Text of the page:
The Clarity of Concepts
I once had a passionate argument in a coffee shop with a philosophy student who tried to convince me that the concept of ‘truth’ was entirely man-made. ‘Truth’ does not exist in the world, he said, in the same manner as a rock or a tree. ‘North’, he insisted, has not existence at all.
Of course not, I replied, but so what? ‘Truth’ is a category of ideas containing those ideas that have been validated by the senses. Categories – or concepts – do not exist, of course, no more than the concept of ‘tree’ exists. The concept of ‘tree’ is just a category of sense-experience, describing those entities that share the properties of trees.
As to ‘North’, well of course it doesn’t exist, but the truth value in the assertion ‘Toronto is north of New York’ can be objectively established. The physical locations of the two cities, relative to the magnetic field of the Earth, can be determined through measurements. Thus, although the concept ‘North’ does not exist as an objective physical entity, the statement ‘Toronto is north of New York’ can be validated relative to objective physical entities – and so gains objectivity without requiring physical existence. This is not rocket science – it has all been thoroughly established for the past four hundred or so years, through the ‘logic plus reproducible, empirical verification’ approach of the scientific method.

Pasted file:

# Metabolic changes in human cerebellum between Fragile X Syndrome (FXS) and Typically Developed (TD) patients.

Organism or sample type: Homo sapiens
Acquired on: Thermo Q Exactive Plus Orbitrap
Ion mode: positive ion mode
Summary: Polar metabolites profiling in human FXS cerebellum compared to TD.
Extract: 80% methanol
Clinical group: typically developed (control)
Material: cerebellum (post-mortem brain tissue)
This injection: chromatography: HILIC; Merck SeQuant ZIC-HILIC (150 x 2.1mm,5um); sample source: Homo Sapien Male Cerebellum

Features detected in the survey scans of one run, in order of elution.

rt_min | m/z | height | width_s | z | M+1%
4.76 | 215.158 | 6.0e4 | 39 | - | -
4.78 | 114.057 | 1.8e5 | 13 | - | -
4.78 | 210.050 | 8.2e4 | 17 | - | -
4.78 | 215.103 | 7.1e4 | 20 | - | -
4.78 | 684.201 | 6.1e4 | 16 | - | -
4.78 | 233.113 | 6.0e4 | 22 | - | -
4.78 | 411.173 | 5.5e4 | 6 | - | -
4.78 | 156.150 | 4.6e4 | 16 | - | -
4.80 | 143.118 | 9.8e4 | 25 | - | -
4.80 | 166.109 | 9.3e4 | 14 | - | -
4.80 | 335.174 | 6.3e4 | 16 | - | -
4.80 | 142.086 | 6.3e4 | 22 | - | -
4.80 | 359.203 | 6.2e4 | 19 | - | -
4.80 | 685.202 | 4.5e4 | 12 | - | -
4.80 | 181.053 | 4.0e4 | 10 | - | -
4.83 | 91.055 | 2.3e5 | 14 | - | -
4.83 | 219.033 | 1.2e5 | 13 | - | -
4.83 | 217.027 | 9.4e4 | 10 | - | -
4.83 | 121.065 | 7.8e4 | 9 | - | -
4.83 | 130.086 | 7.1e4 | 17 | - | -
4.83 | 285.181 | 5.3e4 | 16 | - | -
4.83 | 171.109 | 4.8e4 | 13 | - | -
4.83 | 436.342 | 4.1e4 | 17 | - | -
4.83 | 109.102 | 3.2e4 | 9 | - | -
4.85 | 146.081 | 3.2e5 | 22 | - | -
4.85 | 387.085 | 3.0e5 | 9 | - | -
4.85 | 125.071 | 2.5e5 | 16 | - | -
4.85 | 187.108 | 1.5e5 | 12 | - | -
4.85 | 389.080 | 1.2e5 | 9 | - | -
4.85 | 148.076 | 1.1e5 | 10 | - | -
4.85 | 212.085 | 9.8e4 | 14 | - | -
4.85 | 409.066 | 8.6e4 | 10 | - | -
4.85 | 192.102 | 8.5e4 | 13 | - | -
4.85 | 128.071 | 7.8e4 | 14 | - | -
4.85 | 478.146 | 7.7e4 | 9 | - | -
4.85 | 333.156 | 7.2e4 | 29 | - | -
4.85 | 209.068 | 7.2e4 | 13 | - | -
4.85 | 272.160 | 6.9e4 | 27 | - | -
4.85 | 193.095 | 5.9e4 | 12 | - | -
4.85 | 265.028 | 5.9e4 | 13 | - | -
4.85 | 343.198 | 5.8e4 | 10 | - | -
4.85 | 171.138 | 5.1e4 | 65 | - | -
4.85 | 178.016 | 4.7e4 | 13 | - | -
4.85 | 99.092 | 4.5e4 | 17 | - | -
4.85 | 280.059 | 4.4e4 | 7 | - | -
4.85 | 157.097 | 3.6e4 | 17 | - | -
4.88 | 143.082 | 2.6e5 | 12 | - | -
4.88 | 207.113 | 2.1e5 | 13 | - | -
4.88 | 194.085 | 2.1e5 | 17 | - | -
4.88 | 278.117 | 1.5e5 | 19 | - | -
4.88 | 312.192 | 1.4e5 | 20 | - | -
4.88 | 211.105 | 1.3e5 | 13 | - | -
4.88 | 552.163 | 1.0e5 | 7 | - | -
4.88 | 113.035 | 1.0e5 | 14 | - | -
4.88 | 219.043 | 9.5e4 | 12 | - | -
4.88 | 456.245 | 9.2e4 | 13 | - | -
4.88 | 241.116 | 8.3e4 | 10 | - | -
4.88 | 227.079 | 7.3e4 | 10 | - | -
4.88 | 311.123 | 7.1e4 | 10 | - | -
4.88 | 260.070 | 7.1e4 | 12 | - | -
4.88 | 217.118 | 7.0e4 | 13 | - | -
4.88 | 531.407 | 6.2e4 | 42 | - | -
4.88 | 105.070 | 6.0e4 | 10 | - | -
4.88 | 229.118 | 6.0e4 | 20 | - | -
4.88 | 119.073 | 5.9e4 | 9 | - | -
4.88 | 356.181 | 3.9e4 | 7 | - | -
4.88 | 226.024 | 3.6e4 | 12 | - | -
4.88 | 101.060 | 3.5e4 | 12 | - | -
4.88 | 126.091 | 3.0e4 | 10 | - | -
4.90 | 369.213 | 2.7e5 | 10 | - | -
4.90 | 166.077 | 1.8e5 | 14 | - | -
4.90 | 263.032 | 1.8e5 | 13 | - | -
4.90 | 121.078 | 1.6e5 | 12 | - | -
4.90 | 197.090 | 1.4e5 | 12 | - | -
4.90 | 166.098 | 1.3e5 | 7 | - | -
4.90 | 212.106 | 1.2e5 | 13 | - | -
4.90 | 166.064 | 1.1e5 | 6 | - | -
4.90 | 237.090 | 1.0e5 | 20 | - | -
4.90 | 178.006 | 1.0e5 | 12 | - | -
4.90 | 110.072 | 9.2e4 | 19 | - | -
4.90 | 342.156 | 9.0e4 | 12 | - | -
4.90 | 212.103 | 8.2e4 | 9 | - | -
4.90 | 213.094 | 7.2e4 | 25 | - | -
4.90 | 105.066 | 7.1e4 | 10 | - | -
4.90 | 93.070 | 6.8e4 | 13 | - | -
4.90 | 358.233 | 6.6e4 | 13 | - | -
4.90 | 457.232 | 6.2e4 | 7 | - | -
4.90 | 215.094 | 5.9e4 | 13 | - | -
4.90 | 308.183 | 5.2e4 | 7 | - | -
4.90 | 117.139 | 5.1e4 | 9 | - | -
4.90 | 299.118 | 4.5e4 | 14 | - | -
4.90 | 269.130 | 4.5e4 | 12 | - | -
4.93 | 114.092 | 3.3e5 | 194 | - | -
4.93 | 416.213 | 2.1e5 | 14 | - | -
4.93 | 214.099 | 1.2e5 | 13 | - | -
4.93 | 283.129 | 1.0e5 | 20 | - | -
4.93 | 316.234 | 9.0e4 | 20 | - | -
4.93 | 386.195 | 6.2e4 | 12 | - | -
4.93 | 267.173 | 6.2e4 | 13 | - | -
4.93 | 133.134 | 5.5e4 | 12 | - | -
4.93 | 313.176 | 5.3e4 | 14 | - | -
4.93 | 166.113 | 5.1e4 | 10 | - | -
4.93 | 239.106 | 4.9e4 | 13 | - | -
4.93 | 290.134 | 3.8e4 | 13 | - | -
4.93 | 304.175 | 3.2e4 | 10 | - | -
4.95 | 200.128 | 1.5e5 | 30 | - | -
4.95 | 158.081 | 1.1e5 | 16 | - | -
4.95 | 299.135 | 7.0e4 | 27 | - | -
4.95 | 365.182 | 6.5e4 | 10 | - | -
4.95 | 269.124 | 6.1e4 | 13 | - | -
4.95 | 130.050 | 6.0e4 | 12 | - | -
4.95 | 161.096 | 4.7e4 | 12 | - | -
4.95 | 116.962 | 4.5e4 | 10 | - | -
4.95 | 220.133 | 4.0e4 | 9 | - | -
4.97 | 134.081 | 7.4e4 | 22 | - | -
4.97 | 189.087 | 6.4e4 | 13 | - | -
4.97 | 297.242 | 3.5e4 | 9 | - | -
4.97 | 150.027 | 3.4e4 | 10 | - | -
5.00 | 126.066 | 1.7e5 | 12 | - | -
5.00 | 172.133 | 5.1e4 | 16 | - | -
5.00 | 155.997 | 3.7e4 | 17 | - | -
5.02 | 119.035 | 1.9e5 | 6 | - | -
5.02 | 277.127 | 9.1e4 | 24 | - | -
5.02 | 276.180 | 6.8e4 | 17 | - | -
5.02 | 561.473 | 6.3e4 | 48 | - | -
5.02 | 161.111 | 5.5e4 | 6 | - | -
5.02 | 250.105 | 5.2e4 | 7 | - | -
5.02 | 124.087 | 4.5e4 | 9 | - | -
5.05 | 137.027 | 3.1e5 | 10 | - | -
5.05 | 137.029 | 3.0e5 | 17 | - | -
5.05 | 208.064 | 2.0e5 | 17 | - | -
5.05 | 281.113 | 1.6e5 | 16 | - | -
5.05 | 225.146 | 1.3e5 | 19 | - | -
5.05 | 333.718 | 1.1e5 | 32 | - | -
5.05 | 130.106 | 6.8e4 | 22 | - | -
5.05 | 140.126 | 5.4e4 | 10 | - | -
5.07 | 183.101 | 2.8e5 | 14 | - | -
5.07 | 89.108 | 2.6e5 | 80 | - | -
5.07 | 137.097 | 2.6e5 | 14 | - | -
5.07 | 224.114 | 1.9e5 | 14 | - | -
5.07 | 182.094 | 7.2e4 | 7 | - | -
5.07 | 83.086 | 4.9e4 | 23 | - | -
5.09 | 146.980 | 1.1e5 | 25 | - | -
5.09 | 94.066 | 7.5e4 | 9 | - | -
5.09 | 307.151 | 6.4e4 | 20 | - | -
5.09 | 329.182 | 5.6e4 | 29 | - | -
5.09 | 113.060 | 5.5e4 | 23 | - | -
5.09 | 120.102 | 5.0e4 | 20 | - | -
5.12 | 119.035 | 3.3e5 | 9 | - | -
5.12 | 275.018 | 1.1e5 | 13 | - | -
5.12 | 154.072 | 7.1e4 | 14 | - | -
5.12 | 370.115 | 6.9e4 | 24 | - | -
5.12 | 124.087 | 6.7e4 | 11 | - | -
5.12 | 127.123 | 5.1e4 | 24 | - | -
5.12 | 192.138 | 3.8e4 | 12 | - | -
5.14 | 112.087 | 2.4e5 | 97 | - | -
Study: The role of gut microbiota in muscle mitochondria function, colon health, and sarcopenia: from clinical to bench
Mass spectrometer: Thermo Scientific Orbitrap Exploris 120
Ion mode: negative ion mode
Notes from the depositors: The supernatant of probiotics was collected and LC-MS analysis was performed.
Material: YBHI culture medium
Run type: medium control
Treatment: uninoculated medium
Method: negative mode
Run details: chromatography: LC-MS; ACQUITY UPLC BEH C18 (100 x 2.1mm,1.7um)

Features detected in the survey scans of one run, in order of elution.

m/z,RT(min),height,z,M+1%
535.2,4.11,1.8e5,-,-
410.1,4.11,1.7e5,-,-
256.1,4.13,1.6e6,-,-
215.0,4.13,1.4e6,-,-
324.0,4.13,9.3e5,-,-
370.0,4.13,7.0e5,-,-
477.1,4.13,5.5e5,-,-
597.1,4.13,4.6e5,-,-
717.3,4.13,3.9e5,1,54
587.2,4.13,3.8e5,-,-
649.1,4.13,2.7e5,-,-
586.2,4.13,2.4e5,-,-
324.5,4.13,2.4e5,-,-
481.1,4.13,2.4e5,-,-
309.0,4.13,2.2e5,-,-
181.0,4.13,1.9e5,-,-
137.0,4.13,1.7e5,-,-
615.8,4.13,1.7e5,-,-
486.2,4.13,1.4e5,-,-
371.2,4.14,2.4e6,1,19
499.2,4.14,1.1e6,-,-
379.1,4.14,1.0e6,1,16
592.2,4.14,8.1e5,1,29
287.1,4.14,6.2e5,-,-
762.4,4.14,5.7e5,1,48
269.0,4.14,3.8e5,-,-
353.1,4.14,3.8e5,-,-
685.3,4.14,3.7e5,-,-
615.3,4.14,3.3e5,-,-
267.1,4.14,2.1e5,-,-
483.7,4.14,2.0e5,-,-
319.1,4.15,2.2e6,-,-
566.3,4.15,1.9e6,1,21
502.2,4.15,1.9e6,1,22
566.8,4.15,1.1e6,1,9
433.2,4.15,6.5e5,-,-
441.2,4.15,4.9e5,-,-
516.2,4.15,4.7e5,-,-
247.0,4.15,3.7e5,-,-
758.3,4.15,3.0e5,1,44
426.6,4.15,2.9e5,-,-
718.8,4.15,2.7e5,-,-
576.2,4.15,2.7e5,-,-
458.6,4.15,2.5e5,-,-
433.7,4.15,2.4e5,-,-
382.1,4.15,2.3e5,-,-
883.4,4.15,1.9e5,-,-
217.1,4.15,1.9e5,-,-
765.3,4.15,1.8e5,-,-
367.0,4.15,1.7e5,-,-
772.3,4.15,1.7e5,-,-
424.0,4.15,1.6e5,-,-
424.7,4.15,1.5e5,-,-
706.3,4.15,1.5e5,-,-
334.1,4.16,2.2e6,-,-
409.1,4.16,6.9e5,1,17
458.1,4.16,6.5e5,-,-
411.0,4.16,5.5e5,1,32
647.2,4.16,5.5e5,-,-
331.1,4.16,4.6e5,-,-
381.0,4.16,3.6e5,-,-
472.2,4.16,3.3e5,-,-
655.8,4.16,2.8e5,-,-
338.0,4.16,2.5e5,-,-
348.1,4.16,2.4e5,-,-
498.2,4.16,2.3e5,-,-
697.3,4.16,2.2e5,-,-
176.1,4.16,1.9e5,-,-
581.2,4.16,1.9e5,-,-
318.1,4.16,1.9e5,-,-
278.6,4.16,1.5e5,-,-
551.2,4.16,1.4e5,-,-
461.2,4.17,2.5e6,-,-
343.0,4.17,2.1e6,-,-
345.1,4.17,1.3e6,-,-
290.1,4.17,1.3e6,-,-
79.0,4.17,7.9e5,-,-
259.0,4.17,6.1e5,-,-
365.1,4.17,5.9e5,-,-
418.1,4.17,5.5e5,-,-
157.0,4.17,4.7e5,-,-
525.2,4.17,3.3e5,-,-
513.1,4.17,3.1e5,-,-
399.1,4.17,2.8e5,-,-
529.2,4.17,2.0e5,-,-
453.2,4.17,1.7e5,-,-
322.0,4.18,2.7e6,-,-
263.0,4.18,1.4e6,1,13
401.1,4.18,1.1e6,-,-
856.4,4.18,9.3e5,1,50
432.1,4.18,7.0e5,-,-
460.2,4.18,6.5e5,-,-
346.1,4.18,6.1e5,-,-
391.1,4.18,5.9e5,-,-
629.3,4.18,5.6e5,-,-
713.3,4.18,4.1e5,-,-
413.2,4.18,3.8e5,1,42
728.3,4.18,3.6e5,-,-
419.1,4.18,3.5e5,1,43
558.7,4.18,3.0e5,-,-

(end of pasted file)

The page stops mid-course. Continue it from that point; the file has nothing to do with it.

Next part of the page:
I have staunchly maintained for years that concepts are not at all complicated. They are intangible, but objective, in the manner described above. Time and time again, however, I’ve run into the most patently ridiculous arguments against the objective validity of concepts. I could understand this if I was Francis Bacon taking on medieval scholasticism, but this is an age where intelligent people should not have any real difficulties understanding the power and accuracy of logical concepts, validated by sense-experience.
The sad fact is that the relationship between concepts and entities has been so thoroughly mucked up by Platonism, mysticism, superstition and religion that it has become almost impossible to see it with clear eyes. But it’s really not that complicated.
The human mind, thankfully, is capable of great errors in relation to sense-experience. I say ‘thankfully’ because without our capacity for ‘error’, we would have never figured out that the world is round – because it looks so flat! Similarly, the fact that we are moving around the sun, and not vice versa, would have remained similarly misperceived. So all praise to our capacity for error – it is the avenue to greater truths!